In April 2015 I had the opportunity to meet and interview Margot Hanau who, as a young girl, survived the Holocaust by being sent to England, along with her brother, by her parents via ‘der Kindertransport.’
She, her parents and brother lived in Mainz Germany during the rise to power of Hitler and the Nazi party before they were able to escape. Margot’s first-hand experiences bring to life this period of darkness that over-swept Europe and threatened the peace of the entire world.
One of the stories Margot told me was how she and her brother Erich played –on violin and piano – the Barcarolle from Tales of Hoffmann in the mid-1930s. So I titled my book “Margot Hanau’s Tale.”
Stories collected on March 28th and 29th 2015 which became the basis for “Margot Hanau’s Tale” written by Margot Hanau and Patricia Carley
“Kindertransport from Germany to England, 1939”
Margot Jungermann Hanau greets me at the door of her apartment on Long Island, New York. She is a petite lady with soft gray hair framing her sweet face. She takes my hand in hers while looking into my eyes with her own faded blue ones. She welcomes me into her comfortable, spacious living room which overlooks a pond in the middle of her apartment complex.
I wonder, briefly, if anything of her current living arrangements reminds her of her early life in Germany and England. She seems happy to be near the water.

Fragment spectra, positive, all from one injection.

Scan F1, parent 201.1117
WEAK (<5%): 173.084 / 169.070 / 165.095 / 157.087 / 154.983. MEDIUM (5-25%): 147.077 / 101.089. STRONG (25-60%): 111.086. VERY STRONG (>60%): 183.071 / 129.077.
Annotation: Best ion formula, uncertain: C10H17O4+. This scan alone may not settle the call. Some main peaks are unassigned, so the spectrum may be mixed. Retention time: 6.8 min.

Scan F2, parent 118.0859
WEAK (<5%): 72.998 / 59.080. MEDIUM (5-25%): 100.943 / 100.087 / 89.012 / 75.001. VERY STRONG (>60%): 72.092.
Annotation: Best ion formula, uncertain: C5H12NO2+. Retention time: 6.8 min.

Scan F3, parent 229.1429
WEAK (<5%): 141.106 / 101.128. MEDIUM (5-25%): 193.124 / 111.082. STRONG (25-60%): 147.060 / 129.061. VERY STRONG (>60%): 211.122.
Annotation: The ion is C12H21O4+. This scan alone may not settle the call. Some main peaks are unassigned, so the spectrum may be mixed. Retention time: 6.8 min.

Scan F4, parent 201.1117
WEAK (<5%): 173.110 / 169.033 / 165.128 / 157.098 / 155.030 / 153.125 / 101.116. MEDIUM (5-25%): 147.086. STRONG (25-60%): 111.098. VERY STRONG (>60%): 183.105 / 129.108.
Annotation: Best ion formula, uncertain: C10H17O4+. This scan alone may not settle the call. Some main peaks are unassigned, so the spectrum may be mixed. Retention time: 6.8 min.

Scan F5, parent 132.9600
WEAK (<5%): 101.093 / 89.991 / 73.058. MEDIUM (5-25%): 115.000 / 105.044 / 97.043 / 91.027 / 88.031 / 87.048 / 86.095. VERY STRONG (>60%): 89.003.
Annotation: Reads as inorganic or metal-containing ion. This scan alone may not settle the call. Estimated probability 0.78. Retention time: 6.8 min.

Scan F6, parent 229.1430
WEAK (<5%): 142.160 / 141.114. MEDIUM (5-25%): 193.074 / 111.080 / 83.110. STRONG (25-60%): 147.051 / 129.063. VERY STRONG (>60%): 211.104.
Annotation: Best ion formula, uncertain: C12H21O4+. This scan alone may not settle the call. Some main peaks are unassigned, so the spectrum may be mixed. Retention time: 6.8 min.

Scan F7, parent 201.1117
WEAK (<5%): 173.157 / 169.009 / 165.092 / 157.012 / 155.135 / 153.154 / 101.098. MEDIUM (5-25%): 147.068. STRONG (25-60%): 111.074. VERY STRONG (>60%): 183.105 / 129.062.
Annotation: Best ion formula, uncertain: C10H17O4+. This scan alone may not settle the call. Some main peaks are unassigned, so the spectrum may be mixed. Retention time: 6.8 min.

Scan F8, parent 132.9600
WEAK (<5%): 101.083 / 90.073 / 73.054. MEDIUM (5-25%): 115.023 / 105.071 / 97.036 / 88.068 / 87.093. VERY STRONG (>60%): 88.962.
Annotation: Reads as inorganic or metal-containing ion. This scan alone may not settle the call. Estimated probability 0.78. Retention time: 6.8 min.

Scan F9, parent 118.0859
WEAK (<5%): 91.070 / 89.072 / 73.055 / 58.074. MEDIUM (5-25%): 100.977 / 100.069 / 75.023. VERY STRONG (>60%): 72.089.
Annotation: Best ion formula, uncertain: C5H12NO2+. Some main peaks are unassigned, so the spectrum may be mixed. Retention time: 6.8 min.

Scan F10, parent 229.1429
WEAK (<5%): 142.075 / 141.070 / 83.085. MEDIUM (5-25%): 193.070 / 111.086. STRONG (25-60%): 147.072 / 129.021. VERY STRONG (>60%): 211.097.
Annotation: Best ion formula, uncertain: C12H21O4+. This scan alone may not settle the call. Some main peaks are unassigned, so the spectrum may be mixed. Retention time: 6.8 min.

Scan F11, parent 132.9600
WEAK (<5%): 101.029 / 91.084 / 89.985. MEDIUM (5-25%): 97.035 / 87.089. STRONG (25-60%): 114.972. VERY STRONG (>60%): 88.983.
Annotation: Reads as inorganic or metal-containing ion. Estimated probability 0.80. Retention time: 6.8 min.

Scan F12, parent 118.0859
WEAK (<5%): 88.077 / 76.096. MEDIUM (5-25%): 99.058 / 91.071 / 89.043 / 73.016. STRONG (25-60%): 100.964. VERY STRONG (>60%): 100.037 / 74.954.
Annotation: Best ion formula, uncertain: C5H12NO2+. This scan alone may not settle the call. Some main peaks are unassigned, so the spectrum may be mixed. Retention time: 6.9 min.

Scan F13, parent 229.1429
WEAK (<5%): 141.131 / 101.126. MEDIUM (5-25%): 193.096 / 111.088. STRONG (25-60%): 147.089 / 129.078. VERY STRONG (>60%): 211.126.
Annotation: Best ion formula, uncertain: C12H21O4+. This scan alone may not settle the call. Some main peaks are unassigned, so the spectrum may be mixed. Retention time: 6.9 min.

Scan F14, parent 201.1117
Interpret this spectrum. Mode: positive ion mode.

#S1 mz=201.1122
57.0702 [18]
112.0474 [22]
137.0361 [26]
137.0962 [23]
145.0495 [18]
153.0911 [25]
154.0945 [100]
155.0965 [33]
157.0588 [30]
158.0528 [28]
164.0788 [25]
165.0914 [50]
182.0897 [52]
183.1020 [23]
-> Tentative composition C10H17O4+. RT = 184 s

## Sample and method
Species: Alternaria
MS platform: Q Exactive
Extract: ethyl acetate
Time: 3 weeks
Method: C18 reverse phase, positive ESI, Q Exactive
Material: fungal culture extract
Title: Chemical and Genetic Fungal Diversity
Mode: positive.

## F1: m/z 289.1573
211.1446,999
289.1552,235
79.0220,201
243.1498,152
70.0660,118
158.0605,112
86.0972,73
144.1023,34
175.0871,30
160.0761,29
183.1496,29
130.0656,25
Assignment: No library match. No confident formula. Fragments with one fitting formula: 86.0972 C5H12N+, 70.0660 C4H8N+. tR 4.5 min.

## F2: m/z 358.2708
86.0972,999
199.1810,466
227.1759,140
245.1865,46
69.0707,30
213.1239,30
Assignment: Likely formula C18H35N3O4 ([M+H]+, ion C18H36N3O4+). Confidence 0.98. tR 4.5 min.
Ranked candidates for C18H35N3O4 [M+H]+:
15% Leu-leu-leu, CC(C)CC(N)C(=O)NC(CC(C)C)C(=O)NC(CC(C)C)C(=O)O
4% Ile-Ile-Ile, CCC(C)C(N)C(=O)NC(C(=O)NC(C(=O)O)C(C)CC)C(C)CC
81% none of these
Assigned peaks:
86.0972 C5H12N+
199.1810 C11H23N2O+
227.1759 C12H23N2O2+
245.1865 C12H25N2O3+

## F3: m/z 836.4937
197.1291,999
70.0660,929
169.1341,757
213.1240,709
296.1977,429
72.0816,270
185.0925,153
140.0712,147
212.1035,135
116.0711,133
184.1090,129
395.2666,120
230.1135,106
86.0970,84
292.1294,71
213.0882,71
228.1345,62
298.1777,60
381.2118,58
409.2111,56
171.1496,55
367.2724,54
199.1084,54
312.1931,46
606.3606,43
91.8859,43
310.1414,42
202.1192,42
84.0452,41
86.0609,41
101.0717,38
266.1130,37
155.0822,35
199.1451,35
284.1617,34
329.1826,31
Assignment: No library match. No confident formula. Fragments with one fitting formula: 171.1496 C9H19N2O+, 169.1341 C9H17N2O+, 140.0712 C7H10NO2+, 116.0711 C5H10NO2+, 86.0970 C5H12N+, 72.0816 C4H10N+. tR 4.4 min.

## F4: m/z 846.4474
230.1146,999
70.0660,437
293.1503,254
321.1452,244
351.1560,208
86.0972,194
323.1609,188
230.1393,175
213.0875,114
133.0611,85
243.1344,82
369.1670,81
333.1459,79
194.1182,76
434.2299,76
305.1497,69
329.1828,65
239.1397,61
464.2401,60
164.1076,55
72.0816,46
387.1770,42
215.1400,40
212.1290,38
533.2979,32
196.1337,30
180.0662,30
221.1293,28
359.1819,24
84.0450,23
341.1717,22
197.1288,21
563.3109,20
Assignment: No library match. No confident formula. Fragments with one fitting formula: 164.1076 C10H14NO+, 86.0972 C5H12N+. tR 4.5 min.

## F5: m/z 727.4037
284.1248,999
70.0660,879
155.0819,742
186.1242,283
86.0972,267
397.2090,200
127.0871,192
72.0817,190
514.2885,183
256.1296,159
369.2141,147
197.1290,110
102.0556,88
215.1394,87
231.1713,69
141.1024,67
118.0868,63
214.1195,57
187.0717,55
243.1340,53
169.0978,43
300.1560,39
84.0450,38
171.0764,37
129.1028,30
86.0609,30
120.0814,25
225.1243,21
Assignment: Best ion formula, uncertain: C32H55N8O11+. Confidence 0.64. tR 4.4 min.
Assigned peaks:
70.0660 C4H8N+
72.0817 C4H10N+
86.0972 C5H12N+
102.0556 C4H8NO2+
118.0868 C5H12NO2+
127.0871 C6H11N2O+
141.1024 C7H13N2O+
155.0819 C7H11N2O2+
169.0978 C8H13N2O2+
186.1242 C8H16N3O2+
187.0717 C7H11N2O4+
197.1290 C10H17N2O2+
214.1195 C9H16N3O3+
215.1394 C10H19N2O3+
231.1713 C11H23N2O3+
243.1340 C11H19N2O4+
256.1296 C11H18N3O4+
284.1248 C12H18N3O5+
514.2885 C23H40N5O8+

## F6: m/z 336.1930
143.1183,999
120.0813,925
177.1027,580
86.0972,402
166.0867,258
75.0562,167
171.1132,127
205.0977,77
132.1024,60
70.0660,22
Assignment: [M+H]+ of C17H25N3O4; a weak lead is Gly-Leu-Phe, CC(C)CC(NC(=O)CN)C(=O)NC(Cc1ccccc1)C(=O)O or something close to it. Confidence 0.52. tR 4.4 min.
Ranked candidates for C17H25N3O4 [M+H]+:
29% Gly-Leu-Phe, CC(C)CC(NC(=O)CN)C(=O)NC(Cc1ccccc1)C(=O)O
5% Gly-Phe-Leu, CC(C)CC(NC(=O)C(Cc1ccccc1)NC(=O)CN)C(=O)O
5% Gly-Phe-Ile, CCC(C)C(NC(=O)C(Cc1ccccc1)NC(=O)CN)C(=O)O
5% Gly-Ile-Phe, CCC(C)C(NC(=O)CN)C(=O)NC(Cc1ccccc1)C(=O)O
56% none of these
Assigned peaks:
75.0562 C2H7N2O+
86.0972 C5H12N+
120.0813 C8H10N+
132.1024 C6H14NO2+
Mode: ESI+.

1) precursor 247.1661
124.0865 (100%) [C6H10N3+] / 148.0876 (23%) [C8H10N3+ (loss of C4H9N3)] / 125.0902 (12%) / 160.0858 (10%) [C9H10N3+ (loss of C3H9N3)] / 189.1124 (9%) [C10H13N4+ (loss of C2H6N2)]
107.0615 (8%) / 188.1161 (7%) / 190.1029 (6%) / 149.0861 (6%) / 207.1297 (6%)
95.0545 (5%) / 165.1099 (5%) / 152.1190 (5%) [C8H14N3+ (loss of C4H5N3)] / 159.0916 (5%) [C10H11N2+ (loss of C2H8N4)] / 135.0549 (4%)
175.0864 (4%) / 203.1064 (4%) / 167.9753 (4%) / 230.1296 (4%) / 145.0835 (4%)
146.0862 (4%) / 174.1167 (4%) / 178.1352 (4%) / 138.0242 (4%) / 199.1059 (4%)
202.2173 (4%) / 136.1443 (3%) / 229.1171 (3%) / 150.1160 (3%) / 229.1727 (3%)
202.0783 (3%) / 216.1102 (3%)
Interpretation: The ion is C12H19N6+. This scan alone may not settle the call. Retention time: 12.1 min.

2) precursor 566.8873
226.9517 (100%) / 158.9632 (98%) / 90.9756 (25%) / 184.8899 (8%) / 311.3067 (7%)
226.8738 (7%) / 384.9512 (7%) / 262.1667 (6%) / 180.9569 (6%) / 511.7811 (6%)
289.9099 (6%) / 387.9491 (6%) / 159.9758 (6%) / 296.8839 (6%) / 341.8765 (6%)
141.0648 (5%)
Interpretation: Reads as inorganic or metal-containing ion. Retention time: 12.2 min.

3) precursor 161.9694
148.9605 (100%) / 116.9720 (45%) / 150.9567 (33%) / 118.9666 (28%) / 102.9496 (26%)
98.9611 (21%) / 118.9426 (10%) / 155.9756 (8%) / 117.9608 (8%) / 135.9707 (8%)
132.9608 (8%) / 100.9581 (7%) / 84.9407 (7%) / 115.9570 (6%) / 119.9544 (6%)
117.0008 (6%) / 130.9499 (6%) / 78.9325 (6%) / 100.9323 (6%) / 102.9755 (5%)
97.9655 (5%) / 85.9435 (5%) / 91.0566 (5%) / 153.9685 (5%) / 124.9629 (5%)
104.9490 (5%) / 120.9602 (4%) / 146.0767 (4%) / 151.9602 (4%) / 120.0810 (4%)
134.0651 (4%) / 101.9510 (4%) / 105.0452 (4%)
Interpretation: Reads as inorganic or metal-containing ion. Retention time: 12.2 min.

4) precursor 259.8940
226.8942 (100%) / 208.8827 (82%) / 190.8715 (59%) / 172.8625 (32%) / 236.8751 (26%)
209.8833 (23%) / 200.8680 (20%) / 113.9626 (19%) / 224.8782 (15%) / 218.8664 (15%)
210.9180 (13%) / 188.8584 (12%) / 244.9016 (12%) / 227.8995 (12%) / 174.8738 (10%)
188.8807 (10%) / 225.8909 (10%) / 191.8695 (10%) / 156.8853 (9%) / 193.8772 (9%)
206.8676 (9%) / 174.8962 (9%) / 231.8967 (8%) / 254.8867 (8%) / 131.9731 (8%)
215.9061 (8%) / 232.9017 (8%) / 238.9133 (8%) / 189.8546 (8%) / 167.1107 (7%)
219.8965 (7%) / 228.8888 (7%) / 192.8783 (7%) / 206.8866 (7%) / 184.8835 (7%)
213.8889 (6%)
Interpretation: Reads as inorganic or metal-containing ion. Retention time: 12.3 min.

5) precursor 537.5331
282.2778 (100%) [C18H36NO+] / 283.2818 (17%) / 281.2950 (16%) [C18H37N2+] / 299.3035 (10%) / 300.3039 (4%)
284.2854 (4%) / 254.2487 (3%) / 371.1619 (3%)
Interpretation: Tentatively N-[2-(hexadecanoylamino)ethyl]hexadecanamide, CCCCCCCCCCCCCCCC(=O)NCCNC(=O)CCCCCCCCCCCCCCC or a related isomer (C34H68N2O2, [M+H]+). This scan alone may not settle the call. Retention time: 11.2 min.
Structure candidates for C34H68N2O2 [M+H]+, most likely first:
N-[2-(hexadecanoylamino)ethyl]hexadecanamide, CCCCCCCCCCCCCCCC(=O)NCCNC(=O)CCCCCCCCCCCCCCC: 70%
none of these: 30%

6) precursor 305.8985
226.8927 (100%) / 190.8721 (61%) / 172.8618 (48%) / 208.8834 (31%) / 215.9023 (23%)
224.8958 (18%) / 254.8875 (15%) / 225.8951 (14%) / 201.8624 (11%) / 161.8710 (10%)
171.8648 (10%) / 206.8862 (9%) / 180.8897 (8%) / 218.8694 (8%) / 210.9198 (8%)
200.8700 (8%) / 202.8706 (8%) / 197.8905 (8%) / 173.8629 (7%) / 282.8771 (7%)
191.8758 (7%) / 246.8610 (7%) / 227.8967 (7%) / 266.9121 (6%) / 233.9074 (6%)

As we settle in, I ask Margot a few background questions such as her date of birth; place of birth; parents’ names and occupations. She lists off the answers and soon begins to speak about her life as a Jewish-German girl in the mid-1930s as Hitler and the Nazis begin their rise to power and initiate the systematic elimination of Jews and other ‘undesirables’.
Her eyes take on a faraway look as she travels through her memories of nearly 80 years ago. For me this is history I read in a book for school. For Margot it is but yesterday.
It is her life story.
Following, is a collection of Margot’s reminiscences interwoven with historical background that bring to life ‘Der Kinderstransport’ or the exodus of 10,000 mostly Jewish-German children to England in the early years of what history calls World War II.